food

juicy adventures

My juicer has found a new home in my cousin's kitchen. We have made three different kinds so far. We started with this one:

a beet, a bunch of celery, one cucumber, five carrots from the garden, one lemon and an inch of ginger. It was ok--more lemon and ginger may have helped.

Next we did a detox green juice recipe New Years Day morning.  We both loved it and would make it again.

one bunch of celery, five kale leaves, one green apple, one big handful of flat parsley from the garden, one lime, one lemon, and an inch of ginger.

After we finished that, I juiced 4 white grapefruits because white grapefruit makes me happy big time. I love having it around, and I love that it's in season this time of year. I've enjoyed drinking a short glass of it the last couple of days. I can't remember how much it costs at the grocery store for a quart of fresh squeezed, but it was 4.59 lbs of grapefruit @ $1.49/lb. Over $6, but the yield was more than 32oz. (Probably 40oz?) Not bad. 

A friend gave me a little journal long ago that I've turned into a juice recipe book. Some of them I've found online to try and evaluate, but I've left most of it blank for coming concoctions to be recorded and evaluated. 

 

 

#yardwaste

I've mentioned previously that I love that SLC collects yard waste. The city collects it curbside and composts it. 

From SLC Green Blog:

Curbside Compost: Also known as the yard waste program, or the tan can, curbside composting is made easy with a 90 gallon bin picked up weekly. Currently the tan can is “vegan” – meaning it only accepts green waste. The wheels are in motion to expand curbside composting to accept more forms of food waste, so stay tuned! In the meantime, maximize your curbside bin with tea bags and coffee grounds.
 

Many friends asked what would be my next photo series--post-umbrella corpse. I think I've found it in the daily compost collection. It combines things I love--cooking plant based diet, gardening, environmental stewardship, and beautiful imagery. 

garden trimmings

garden trimmings

apple flowers eggs and coffee grounds

apple flowers eggs and coffee grounds

pomegranate cabbage and green onions

pomegranate cabbage and green onions

pistachios and spinach

pistachios and spinach

It was not intentional to carry the discarded theme, but there it is again. It came together organically, no pun intended. 

foraging

One of my first adventures in Salt Lake City was attending a foraging class. How fun, right? There's so much around to forage: mushrooms, berries, fruits, nuts. I'm looking forward to spring, we were shown where there are Ume trees. How wonderful it would be to make umeboshi plums. 

This oyster mushroom was foraged by my cousin. She got half of it, then when back for more. Overall, the multi-trip forage yielded about 5lbs of oyster mushroom delight. Much smaller oyster mushrooms sell for $5.99/lb at a local market. 

Beautiful Oyster Mushroom.

Beautiful Oyster Mushroom.

We experimented cooking it with different oils and butters to find out what the best flavor is. (olive oil, sesame oil, grapeseed oil, salted butter, and vegan butter) Butter was by far the best flavor, but they were all fun and delicious. I would be okay with vegan butter. The oils may have been helped with more salt. 

On a field trip to a local park, I picked a bunch of inky cap mushrooms. You really need a large basketful to have enough to share generously.

Inky Caps.

Inky Caps.

Inky Caps.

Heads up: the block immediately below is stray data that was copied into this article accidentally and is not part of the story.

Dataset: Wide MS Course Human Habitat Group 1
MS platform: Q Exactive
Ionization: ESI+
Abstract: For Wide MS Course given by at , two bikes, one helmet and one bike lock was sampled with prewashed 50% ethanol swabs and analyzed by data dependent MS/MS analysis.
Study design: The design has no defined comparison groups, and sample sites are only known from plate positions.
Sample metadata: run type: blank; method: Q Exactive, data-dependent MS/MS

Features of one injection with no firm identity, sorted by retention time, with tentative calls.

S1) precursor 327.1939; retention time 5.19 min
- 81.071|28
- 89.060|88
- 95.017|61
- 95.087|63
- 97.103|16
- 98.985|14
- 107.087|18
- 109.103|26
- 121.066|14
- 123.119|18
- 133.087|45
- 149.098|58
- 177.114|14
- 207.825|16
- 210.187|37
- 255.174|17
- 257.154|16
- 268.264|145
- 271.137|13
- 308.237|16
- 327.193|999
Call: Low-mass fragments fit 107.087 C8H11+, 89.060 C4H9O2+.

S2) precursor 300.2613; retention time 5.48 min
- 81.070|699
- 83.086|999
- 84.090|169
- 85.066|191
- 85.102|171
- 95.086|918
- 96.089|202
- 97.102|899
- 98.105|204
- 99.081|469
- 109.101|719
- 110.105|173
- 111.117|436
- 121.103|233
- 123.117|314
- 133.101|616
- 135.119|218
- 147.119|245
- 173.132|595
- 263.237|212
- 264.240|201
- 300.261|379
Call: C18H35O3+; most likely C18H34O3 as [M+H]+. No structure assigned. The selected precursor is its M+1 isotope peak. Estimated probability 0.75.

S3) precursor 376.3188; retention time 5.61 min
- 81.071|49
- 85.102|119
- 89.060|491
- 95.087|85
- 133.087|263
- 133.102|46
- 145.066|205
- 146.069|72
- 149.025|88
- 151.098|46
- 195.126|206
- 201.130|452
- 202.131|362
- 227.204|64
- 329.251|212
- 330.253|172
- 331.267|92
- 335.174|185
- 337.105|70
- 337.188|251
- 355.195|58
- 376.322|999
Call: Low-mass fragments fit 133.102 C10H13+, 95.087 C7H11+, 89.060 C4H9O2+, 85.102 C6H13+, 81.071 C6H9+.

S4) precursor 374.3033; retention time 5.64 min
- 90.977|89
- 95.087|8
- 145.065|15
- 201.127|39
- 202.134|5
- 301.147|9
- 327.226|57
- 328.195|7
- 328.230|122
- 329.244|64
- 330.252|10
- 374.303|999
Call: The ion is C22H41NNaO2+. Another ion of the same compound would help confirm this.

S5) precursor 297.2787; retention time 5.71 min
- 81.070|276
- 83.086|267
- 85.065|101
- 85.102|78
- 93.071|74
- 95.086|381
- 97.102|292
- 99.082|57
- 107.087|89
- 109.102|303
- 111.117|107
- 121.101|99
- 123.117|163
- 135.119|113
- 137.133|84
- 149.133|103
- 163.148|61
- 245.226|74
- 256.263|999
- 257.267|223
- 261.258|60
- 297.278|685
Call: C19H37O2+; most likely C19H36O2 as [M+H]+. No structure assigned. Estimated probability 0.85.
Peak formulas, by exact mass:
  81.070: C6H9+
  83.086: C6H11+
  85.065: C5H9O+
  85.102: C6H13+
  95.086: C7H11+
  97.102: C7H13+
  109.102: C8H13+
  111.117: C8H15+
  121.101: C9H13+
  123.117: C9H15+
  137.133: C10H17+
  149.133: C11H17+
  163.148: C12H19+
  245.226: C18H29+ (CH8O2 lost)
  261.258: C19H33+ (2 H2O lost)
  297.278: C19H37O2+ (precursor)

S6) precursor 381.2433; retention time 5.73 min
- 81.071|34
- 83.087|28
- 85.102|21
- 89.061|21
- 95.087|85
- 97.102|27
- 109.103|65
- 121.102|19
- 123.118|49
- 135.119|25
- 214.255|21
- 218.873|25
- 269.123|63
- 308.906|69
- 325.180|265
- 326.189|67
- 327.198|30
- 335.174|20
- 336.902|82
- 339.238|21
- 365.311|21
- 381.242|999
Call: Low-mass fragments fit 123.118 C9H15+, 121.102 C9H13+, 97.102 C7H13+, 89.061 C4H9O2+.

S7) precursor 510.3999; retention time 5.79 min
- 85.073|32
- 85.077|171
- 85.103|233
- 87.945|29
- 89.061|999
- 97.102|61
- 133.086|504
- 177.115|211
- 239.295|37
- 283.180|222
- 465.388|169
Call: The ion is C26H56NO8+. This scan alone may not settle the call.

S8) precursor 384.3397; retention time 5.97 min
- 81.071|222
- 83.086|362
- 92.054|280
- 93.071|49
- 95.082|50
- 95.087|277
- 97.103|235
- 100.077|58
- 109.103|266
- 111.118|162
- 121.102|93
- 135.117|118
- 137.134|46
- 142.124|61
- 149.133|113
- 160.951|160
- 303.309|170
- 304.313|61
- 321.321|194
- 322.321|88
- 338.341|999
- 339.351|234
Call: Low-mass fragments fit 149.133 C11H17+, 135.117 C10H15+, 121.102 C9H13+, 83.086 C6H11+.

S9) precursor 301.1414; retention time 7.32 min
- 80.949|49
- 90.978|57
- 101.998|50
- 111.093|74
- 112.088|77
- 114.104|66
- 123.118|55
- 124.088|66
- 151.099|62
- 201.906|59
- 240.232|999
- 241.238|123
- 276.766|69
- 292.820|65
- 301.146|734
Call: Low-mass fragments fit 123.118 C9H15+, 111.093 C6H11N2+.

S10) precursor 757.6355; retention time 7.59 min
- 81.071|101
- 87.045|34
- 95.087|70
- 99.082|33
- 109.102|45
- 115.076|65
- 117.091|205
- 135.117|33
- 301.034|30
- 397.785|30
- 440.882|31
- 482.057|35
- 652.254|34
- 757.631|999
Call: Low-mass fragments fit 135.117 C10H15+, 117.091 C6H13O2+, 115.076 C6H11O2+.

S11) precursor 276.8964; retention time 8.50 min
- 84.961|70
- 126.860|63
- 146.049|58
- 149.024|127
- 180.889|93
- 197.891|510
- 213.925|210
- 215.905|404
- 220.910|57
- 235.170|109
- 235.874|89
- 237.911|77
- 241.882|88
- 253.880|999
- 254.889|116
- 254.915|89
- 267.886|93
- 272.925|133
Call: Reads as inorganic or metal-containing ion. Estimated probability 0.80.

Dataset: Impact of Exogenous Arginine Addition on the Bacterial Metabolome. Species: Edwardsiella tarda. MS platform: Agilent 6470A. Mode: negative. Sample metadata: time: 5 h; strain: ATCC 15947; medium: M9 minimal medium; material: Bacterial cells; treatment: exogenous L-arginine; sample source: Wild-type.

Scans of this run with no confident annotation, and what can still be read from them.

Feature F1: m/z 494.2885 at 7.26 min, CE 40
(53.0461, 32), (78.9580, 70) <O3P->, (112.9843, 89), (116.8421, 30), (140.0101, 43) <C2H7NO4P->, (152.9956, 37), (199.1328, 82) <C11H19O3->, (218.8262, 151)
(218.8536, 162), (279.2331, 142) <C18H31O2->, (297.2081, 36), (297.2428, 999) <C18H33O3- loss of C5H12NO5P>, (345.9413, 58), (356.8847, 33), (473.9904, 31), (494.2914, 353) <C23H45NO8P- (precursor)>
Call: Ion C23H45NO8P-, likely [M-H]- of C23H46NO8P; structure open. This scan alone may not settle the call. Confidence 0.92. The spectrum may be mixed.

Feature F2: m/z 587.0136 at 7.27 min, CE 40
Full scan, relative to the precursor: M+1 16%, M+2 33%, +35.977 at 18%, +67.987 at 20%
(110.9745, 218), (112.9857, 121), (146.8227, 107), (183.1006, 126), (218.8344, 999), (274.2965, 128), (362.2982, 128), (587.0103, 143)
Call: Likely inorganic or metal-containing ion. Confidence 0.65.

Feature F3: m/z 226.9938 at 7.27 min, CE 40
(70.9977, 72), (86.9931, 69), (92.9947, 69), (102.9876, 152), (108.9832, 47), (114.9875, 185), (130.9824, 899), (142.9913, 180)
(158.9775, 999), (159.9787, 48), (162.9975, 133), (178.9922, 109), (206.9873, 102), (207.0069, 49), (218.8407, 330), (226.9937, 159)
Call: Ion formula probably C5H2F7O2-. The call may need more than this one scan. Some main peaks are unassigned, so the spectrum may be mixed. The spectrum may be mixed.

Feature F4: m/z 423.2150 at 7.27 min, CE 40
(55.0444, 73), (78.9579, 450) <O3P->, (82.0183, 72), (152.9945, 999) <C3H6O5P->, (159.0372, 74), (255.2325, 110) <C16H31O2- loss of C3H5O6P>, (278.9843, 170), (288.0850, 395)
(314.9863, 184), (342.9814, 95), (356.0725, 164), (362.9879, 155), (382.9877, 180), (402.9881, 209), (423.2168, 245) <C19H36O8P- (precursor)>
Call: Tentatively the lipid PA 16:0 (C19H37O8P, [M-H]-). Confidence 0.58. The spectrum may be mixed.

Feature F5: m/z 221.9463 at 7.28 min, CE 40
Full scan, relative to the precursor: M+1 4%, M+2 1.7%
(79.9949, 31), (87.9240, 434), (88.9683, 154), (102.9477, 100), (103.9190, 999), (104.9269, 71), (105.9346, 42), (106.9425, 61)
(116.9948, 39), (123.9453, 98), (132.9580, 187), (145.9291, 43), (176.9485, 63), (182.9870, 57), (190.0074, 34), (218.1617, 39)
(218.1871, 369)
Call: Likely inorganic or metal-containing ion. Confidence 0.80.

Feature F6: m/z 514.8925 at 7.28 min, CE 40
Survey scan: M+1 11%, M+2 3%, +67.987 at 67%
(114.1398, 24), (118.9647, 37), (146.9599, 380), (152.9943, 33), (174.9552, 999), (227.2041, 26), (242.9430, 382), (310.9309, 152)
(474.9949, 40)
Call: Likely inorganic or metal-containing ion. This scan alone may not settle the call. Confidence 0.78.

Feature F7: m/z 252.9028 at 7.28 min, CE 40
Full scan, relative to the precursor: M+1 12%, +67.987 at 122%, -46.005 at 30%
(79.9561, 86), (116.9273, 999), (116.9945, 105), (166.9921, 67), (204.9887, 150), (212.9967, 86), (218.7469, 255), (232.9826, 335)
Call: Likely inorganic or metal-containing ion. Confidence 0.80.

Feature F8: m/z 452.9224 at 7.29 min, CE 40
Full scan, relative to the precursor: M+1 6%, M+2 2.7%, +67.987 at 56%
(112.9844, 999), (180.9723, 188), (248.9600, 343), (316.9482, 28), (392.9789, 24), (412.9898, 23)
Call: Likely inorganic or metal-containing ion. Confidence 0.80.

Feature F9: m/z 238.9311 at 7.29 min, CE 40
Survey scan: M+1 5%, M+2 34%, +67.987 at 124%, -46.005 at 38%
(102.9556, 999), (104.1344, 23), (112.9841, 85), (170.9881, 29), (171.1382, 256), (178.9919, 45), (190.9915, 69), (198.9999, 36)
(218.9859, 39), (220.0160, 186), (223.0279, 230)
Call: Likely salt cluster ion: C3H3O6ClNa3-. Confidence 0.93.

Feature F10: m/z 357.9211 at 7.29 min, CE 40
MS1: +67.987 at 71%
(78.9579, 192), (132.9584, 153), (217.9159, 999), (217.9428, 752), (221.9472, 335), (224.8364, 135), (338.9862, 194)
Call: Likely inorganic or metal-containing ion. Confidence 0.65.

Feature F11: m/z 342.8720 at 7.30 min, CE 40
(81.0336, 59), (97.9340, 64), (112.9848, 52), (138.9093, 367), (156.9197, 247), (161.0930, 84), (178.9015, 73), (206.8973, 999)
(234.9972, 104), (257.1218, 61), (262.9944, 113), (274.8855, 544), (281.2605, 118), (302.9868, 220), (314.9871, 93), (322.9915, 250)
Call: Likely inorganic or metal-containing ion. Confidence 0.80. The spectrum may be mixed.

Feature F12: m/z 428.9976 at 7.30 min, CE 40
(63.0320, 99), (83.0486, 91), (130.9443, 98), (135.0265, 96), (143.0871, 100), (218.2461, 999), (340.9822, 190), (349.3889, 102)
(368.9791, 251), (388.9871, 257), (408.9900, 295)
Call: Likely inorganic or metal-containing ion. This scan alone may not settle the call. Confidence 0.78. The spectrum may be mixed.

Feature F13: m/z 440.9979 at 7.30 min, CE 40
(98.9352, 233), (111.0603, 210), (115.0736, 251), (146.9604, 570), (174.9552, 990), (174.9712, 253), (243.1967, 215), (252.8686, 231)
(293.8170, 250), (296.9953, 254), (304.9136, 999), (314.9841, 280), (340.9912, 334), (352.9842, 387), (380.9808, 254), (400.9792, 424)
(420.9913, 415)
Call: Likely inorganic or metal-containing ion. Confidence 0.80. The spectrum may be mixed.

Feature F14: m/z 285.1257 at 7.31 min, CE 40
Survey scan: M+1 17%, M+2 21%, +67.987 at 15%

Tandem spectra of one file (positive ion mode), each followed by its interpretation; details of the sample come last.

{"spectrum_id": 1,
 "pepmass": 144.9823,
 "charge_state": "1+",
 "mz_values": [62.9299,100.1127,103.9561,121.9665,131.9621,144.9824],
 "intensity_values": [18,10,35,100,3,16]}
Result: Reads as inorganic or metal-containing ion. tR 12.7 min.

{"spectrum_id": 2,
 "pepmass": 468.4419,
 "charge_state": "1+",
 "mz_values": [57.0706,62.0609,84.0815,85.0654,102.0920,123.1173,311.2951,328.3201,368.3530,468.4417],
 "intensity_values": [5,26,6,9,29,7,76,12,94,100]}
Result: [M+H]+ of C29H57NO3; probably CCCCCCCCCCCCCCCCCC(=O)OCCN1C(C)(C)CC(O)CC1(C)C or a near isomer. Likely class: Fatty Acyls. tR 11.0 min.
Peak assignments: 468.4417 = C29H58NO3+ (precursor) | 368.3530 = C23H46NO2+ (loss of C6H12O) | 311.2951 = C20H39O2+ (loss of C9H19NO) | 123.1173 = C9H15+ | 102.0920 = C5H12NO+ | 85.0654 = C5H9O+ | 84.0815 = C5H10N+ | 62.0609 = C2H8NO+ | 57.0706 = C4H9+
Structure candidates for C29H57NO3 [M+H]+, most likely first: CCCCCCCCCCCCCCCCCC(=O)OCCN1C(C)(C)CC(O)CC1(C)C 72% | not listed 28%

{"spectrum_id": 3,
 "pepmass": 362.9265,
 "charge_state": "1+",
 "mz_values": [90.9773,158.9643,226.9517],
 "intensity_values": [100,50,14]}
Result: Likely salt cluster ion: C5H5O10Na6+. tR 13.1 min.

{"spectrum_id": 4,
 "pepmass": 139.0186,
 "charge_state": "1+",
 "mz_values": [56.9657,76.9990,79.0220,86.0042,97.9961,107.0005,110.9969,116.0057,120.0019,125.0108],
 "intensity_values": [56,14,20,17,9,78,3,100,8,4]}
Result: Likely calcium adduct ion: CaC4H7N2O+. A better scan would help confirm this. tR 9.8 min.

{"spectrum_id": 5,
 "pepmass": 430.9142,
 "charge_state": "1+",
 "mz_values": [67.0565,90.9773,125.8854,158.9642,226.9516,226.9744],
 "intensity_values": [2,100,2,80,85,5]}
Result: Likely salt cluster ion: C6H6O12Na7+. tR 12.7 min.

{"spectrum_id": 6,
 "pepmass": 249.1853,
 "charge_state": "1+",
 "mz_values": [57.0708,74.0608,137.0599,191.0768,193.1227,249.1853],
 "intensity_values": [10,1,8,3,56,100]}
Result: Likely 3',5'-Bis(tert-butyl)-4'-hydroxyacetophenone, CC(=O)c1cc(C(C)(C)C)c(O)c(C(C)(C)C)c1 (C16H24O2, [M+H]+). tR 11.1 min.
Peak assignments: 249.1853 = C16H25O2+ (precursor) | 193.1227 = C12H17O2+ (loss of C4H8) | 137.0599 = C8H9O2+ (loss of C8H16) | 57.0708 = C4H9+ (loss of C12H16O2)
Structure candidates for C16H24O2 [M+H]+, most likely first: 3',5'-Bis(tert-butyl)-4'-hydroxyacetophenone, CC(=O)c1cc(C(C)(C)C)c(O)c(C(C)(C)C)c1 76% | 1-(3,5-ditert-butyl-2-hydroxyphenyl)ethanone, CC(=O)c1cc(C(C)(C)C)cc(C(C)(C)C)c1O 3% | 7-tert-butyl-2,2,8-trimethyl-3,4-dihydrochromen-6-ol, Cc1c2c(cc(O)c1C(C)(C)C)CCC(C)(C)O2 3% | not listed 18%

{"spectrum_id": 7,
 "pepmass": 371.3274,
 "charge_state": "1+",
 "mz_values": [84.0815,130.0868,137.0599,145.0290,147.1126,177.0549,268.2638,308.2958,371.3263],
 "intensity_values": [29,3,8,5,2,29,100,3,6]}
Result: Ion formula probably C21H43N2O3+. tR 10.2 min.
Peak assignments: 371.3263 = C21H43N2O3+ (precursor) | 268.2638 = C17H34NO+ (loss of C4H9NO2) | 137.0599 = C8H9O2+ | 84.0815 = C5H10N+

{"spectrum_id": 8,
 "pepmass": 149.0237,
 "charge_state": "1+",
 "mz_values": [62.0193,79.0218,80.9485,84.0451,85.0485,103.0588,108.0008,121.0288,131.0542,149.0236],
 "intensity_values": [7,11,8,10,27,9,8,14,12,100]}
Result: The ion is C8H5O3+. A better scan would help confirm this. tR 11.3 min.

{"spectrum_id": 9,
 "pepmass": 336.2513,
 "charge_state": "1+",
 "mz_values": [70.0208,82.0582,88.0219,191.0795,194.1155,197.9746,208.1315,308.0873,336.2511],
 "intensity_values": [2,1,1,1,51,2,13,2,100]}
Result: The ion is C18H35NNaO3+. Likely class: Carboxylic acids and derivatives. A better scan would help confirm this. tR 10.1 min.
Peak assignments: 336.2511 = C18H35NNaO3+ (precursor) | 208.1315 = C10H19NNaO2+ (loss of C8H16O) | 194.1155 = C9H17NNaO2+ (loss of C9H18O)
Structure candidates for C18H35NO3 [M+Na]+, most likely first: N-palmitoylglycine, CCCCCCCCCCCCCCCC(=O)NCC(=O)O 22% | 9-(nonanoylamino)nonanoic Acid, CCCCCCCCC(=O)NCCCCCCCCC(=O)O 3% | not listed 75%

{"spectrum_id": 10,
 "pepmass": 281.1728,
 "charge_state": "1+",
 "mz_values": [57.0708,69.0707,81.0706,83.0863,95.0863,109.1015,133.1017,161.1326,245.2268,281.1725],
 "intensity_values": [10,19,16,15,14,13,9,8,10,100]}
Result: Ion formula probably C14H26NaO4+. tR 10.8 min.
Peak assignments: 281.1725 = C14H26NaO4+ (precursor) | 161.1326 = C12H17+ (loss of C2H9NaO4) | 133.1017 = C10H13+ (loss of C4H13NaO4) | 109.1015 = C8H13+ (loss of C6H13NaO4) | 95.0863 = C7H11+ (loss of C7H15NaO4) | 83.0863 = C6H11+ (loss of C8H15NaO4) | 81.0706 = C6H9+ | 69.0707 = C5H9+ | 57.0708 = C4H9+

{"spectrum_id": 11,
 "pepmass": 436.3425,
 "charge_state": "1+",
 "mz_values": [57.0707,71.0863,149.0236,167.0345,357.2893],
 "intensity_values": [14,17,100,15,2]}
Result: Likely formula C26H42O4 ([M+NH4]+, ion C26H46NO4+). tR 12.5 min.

Inky Caps.

The caps get gooey, so we only ate the stems. I wish I had sauteed them right away instead of waiting until the next morning, but it was a fantastic first forage. 

Elderberries are delicious. I want to make muffins and syrup with them. They're like little candies, so delicious and tart. These I did not harvest, but I did the painstaking job of removing them from their persnickety stems. Totally worth it. 

Elderberries.

Elderberries.

I had the most fun foraging pine nuts. We spent an hour pulling the nuts out of pine cones from the trees. Unfortunately, I didn't weigh our harvest. Not all of them have an edible nut inside, but finding out is part of the fun.

Foraged Pine Nuts.

Foraged Pine Nuts.

Does it count as foraging if you pick from the garden? Maybe not, but it's still fun. These plums came from a tree in the backyard where I am staying. 

Plums.

Plums.

#PartyFood

I realized the other day, when I couldn't bring myself to work on a couple of canvases, that much of my creative energy is spent in the kitchen these days. 

Here are three variations with most of the same ingredients. 

This is one of my favorites. The result of a happy accident. 

Mango Pesto Cucumber Bites

Mango Pesto Cucumber Bites

I thought the mango pesto hadn't turned out so great. As it was, it just needed to chill. Don't we all. Such a simple, nearly impossible to destroy, delightful bite. Ingredients: Cucumber, mango pesto, tomato, chopped basil, topped with crushed red pepper. Vegan, gluten-free, whole crowd pleaser. 

Pesto Crostini

Pesto Crostini

There must be a better name for this one, in the meantime it's a perfect snack, no matter its name. More gluten-free bread, pea mint pesto, red lettuce, tomato, sprouts, crushed red pepper, sesame seeds, pine nuts. Yum. Perfect summer party snack food. 

Pesto Bites with Picked Onion and Mint

Pesto Bites with Picked Onion and Mint

And then this gem. This time, gluten-free bread, some kind of pesto, tomato, crushed red pepper, sesame seeds, pine nuts, sprouts, chopped mint and pickled onion. 

All three of these could have been an avocado smash. That is a forthcoming blog post. Stay tuned. I love summertime eating and parties! Vegan and Gluten-free sometimes seem like dirty words, but they are in fact the opposite. Everything about these three variations is light, clean and appropriately filling.